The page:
Just try keeping up with these Joneses
Ryan Summerlin February 2, 2014
Talitha Jones, a 15-year-old sophomore at Aspen High School, got the idea for her first playwriting effort from her older sister Naomi’s experience with online dating. Talitha spun that experience into the fictional “Who’s Paying?” a blind dinner date in which the man’s expectations end in disappointment. (“Mine was more successful than the play,” Naomi McDougall Jones said, noting that her date led to marriage.)
Talitha makes her debut as a playwright when “Who’s Paying?” is performed tonight through Tuesday in Theater Masters’ Take Ten National Playwrights Festival. The festival, featuring short works by writers in top Master of Fine Arts programs — plus two pieces by local high schoolers — is at Aspen High School’s Black Box Theatre. Serving as guest adjudicators are Naomi, who is Theater Masters’ artistic associate, and Theater Masters’ artistic director Julia Hansen, along with several professional playwrights and actors.
Talitha probably owes more than just “Who’s Paying?” to the influence of her sister and the rest of the creative Joneses. Talitha is the youngest of a Woody Creek family for which artistic achievement is the norm. Naomi, 26, might be the dominant force; she tells of being 8 years old and whipping up a home production of “The Wizard of Oz” that ran four hours. Naomi has been a dancer, actress and playwright; she now lives in Brooklyn, N.Y., and has two films in the works: “Imagine I’m Beautiful,” which she wrote, co-produced and stars in and which is set for release this spring; and the romantic comedy “Nothing About Chloe,” in which she stars.
Their brother Obadiah was well-known during his school years in Aspen for being the leader of the rock band Slightly White and for numerous acting roles. He is currently in his final semester at the Liverpool Institute for Performing Arts in England. Claire McDougall, their mother, will make her debut as a novelist in March with the publication of “Veil of Time,” a dark drama of family, fantasy and Scottish history.
Against this backdrop, Paul Jones, the father, is a laggard on the artistic side, but he just might be a latent achiever. In addition to playing a bit of violin, he surprised the family by participating recently in a two-hour theater workshop connected to Take Ten.
“He’s definitely not uncreative,” Naomi said.
On a practical level, Talitha might not have known about Take Ten if it were not for Naomi, who won the festival’s high school playwriting competition in 2005 with “Walking Wounded,” about two survivors of 9/11. But there is a bigger picture of creative ambitions that has surrounded Talitha.
“I don’t think I’d be into theater at all without the influence of my siblings and parents,” said Talitha, whose onstage credits include appearances as an orphan in Theatre Aspen’s “Annie,” Dorothy in Aspen Middle School’s “The Wizard of Oz” and Penny in Jayne Gottlieb Productions’ “Hairspray.” (She will appear as Verruca Salt in Aspen High’s version of the musical “Willy Wonka” in March.) “I can’t bring anyone over without them questioning what goes on in our family. There’s music all the time, playbills everywhere.”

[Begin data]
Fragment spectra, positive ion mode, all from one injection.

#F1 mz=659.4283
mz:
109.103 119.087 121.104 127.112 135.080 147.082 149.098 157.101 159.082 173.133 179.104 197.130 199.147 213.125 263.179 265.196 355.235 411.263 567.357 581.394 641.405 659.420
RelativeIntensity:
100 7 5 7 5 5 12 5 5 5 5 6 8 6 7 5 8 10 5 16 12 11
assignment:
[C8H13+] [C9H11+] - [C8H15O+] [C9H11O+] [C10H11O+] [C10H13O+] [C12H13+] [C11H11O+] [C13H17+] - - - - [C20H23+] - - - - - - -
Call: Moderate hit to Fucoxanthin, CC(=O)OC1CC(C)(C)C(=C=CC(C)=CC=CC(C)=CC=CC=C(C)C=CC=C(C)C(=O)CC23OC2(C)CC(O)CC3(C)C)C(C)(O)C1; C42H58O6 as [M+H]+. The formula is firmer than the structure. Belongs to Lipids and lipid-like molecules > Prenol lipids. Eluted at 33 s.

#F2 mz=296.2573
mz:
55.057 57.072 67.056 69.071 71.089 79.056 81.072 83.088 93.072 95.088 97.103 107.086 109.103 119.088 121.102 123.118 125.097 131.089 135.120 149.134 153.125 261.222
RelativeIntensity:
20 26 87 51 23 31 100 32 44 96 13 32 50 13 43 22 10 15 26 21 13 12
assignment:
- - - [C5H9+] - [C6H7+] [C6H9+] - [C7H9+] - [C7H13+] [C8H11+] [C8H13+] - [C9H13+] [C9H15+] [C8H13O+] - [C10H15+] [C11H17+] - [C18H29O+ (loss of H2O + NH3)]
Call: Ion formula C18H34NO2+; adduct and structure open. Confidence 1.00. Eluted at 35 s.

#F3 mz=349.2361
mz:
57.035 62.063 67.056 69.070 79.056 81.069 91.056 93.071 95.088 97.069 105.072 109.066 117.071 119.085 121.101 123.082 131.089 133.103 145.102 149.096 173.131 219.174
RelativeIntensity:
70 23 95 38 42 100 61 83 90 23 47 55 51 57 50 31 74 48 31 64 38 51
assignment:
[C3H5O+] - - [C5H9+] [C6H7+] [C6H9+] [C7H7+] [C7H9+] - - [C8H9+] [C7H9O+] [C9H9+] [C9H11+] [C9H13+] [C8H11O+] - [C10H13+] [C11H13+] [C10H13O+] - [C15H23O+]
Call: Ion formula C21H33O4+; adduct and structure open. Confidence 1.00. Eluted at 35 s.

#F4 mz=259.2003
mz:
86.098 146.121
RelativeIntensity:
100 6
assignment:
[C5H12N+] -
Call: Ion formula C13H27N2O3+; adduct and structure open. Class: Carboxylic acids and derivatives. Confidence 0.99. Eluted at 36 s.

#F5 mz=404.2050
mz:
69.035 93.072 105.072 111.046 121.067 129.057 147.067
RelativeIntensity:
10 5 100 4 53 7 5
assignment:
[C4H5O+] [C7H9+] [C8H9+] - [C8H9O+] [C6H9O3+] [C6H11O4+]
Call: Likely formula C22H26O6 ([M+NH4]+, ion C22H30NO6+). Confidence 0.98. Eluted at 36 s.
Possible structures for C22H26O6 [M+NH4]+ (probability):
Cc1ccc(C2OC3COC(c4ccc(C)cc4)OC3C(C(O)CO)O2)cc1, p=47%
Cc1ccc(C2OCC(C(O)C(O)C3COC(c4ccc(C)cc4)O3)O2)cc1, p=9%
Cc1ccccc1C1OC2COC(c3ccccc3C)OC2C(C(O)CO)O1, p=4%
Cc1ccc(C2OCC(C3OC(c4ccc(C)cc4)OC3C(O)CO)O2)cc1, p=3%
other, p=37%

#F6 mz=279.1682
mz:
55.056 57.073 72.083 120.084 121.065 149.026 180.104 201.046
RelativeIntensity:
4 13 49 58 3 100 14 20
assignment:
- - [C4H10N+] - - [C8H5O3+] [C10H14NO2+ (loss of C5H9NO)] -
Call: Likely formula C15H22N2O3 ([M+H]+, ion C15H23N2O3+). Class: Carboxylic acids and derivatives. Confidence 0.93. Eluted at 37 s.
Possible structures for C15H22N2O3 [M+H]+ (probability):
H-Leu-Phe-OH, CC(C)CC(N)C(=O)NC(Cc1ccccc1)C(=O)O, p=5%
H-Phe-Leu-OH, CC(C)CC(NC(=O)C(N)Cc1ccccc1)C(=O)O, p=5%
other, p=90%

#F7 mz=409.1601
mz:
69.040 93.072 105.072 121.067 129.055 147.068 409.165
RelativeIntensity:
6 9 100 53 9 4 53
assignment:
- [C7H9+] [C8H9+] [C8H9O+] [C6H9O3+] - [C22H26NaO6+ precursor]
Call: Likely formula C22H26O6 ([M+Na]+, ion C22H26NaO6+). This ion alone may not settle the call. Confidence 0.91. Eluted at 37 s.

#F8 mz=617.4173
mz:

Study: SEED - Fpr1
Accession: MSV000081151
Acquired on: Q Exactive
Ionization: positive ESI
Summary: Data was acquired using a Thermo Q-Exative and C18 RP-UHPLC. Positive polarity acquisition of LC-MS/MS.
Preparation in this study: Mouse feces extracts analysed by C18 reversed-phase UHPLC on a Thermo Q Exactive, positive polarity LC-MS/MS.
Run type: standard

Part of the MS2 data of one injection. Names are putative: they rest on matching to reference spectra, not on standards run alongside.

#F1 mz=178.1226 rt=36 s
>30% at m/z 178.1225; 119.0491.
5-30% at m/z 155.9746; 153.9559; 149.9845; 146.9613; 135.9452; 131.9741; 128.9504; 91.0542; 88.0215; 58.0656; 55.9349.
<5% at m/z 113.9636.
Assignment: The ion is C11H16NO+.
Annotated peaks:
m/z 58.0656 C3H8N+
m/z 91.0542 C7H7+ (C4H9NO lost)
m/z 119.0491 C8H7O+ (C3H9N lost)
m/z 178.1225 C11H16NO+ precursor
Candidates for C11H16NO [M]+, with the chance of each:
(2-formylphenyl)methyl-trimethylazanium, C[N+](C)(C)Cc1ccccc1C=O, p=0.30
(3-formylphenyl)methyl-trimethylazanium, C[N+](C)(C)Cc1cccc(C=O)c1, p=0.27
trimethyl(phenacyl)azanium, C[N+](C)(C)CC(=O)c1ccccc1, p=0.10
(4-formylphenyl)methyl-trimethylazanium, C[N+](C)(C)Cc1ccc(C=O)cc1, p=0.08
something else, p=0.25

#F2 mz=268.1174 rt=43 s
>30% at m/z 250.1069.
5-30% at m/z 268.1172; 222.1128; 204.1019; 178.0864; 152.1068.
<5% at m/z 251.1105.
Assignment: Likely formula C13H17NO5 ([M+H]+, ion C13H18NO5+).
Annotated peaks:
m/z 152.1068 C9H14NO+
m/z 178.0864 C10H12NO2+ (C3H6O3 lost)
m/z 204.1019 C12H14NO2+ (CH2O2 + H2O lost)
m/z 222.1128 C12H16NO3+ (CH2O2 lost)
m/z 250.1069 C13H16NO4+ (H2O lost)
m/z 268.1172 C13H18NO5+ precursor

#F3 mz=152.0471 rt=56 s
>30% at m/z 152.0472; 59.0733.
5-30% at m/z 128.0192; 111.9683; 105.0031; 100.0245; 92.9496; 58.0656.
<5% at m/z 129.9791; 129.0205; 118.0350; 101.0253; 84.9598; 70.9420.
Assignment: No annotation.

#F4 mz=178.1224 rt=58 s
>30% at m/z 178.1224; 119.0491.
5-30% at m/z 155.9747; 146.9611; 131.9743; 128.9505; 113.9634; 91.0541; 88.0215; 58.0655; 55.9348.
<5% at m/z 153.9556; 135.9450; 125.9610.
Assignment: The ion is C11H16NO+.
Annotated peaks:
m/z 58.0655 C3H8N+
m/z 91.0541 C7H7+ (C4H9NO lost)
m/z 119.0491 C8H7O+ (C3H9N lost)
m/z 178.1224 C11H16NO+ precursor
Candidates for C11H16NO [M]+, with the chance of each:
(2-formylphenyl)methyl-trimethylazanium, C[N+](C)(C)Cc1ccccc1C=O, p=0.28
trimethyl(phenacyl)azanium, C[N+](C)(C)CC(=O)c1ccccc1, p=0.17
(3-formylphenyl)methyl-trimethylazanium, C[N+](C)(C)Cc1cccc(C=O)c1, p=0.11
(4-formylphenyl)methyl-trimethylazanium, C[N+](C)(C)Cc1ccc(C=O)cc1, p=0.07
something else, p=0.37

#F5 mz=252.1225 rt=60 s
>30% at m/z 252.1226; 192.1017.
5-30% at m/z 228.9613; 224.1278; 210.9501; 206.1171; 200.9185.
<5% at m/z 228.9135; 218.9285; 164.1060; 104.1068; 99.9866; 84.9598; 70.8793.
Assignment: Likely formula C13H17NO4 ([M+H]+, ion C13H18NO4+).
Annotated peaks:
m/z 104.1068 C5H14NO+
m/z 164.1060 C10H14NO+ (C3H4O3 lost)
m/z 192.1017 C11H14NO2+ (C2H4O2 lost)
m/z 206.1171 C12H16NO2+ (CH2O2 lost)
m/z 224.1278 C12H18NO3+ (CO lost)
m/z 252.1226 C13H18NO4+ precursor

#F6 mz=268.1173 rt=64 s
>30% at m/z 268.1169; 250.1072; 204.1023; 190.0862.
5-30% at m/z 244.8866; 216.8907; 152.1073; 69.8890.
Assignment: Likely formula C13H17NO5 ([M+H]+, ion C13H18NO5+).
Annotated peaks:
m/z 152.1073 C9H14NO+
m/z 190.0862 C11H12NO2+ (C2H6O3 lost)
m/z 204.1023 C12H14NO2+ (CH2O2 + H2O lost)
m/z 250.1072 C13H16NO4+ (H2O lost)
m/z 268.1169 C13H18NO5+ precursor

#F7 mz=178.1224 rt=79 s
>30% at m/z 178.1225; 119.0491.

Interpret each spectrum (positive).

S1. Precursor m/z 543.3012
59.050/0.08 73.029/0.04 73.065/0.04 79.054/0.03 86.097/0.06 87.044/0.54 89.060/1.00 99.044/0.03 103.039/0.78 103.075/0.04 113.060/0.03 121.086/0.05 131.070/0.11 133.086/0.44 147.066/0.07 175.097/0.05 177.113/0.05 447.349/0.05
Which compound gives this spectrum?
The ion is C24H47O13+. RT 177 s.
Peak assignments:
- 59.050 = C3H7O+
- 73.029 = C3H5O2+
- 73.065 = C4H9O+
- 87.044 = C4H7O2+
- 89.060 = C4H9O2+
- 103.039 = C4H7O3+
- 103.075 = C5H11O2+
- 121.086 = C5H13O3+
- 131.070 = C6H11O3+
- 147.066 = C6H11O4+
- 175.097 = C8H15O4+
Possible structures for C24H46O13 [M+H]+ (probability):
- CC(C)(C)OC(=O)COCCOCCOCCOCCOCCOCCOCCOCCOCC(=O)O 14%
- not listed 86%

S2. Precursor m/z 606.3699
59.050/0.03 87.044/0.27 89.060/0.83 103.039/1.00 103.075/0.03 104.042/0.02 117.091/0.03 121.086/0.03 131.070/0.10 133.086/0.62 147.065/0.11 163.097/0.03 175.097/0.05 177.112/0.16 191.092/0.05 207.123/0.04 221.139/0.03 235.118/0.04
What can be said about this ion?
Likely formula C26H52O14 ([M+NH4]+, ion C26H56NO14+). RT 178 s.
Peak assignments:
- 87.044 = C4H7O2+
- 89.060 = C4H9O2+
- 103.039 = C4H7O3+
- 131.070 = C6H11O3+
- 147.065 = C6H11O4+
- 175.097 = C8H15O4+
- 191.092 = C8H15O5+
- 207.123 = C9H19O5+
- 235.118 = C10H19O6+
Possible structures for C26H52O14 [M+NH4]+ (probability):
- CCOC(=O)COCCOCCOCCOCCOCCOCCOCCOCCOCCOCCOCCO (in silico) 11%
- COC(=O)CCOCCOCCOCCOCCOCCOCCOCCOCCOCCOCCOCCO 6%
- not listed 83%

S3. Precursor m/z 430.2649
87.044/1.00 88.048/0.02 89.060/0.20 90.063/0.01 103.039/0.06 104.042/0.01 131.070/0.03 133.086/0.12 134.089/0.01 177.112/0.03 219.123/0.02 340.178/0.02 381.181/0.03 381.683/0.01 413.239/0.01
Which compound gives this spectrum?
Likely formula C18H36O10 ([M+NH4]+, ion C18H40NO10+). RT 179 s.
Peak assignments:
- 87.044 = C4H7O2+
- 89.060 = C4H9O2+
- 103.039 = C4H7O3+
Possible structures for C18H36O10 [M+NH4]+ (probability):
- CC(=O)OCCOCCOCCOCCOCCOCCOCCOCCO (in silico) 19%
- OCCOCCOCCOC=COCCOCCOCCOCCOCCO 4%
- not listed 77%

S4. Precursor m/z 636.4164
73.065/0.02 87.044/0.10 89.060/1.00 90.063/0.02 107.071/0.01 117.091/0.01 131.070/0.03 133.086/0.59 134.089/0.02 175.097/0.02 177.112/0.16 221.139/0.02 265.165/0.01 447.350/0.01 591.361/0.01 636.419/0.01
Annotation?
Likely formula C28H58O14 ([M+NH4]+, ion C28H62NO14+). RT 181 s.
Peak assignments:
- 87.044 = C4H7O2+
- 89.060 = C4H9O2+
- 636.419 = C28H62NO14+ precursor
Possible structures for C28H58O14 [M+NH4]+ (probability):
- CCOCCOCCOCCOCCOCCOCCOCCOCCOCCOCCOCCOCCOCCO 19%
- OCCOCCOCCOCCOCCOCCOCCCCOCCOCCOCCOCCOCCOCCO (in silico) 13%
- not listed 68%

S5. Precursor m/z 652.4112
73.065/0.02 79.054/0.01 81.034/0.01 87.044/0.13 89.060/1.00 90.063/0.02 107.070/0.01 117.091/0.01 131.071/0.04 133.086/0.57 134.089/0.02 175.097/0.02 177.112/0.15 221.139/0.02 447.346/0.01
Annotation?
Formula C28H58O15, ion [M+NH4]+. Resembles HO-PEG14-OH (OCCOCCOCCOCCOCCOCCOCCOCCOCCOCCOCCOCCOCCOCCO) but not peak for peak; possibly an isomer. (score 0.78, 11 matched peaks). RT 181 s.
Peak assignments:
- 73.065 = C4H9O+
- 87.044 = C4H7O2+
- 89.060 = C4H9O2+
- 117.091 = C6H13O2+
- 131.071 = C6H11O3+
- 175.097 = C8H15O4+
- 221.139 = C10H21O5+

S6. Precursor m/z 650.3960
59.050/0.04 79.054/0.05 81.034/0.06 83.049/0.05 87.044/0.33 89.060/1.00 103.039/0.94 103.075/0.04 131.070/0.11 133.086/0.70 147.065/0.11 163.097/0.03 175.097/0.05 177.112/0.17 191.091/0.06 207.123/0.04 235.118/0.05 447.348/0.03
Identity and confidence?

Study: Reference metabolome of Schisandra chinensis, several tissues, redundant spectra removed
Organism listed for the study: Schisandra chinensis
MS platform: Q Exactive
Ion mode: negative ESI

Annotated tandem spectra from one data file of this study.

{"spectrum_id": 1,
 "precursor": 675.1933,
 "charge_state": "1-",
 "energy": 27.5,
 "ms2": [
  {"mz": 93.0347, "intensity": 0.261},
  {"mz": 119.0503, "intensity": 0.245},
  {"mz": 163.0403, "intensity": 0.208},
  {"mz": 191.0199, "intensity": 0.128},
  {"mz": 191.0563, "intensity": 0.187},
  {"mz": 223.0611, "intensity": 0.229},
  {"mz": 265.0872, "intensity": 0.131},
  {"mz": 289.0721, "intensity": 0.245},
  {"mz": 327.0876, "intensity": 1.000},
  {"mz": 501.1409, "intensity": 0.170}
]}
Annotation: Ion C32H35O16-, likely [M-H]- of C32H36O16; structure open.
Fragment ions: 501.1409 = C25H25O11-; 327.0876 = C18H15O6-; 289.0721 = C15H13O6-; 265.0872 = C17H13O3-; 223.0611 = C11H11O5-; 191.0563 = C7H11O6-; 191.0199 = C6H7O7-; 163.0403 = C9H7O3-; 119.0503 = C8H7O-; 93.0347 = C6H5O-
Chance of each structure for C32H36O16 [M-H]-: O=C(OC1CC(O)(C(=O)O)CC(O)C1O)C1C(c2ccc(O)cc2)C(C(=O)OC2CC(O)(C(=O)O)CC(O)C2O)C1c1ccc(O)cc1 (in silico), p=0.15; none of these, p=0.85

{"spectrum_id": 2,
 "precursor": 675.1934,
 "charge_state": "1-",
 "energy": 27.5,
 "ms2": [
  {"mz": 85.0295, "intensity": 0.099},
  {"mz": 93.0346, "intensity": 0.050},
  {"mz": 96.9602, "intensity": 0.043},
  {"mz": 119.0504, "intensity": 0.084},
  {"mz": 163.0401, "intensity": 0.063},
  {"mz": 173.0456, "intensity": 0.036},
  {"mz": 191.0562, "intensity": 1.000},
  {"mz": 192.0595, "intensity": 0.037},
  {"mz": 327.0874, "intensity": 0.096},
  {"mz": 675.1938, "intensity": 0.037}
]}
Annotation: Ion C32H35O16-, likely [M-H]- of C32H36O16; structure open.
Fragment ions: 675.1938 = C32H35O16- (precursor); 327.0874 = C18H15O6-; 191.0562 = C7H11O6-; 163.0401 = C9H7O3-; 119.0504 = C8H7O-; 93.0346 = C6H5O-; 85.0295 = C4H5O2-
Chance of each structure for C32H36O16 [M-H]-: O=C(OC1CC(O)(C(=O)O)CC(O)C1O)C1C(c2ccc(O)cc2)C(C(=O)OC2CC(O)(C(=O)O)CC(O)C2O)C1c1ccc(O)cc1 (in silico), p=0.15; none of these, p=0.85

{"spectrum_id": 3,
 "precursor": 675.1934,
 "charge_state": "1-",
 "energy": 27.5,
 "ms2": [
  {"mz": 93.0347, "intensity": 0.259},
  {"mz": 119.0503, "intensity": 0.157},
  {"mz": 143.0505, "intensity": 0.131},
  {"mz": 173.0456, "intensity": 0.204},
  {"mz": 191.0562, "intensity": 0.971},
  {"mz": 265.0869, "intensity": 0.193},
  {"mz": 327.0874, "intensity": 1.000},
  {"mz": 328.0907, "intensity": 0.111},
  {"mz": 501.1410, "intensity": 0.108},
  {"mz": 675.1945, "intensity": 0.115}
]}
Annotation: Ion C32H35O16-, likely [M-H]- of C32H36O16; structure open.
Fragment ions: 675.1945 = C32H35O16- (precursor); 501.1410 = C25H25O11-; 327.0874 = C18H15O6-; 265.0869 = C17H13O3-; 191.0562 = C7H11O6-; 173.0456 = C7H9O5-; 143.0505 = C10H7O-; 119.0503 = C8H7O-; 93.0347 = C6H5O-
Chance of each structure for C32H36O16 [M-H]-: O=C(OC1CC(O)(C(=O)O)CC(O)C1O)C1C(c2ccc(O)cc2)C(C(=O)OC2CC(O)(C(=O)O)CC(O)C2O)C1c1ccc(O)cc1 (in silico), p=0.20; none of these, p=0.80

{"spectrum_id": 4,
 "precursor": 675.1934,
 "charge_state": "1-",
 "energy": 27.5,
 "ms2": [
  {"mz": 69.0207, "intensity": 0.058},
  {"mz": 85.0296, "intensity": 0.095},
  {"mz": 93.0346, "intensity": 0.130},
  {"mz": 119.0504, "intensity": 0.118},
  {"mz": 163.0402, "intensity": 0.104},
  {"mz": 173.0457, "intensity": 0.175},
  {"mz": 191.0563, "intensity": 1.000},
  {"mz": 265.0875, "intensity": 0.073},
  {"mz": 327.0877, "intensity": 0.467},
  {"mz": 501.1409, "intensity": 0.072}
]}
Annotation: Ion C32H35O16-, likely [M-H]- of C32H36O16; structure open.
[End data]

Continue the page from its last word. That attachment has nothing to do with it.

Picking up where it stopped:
One significant role that all the family members share is being an honest sounding board. It might help that the siblings are all separated by a few years and that each seems to be finding a distinct creative niche.
“We all hold each other to very high standards, which has been helpful in my creative life,” said Naomi, who spoke to her sister about rewrites on “Who’s Paying?” “I know they’re never going to tell me something is good just because they think they ought to. The most useful thing for an artist is being able to trust the feedback you’re getting.”
It seems to be Claire who sets the pace on honesty.
“Our mother is very open about her opinions,” Talitha said.
Talitha began her performing career in the footsteps of her brother. She played in a music duo that covered classic rock songs in numerous battles of the bands, and she got a slot a few years ago at Carbondale Mountain Fair. Writing a short play was an assignment for her high school theater class. “Who’s Paying?” was performed recently in a showcase for the Aspen High theater department, with student actors. At Take Ten, the play will be performed by three of the adults — Nina Gabianelli, Dan Bosko and Sean Warnecke — from the corps of actors. Directing will be Stephen Cedars.
Talitha is uncertain which direction her creativity will follow. She hasn’t started a second play — “I’m just getting over this one,” she said — and was only partly enthused about the prospect of participating in Take Ten next year.
“I’ll probably have to do this again next year. Well, not have to — get to do it. Because our theater teacher loves this opportunity,” she said.
Talitha has written off playwriting as her future field of study. “I’m not going to do this in college,” she said.
“That’s what I said,” Naomi responded.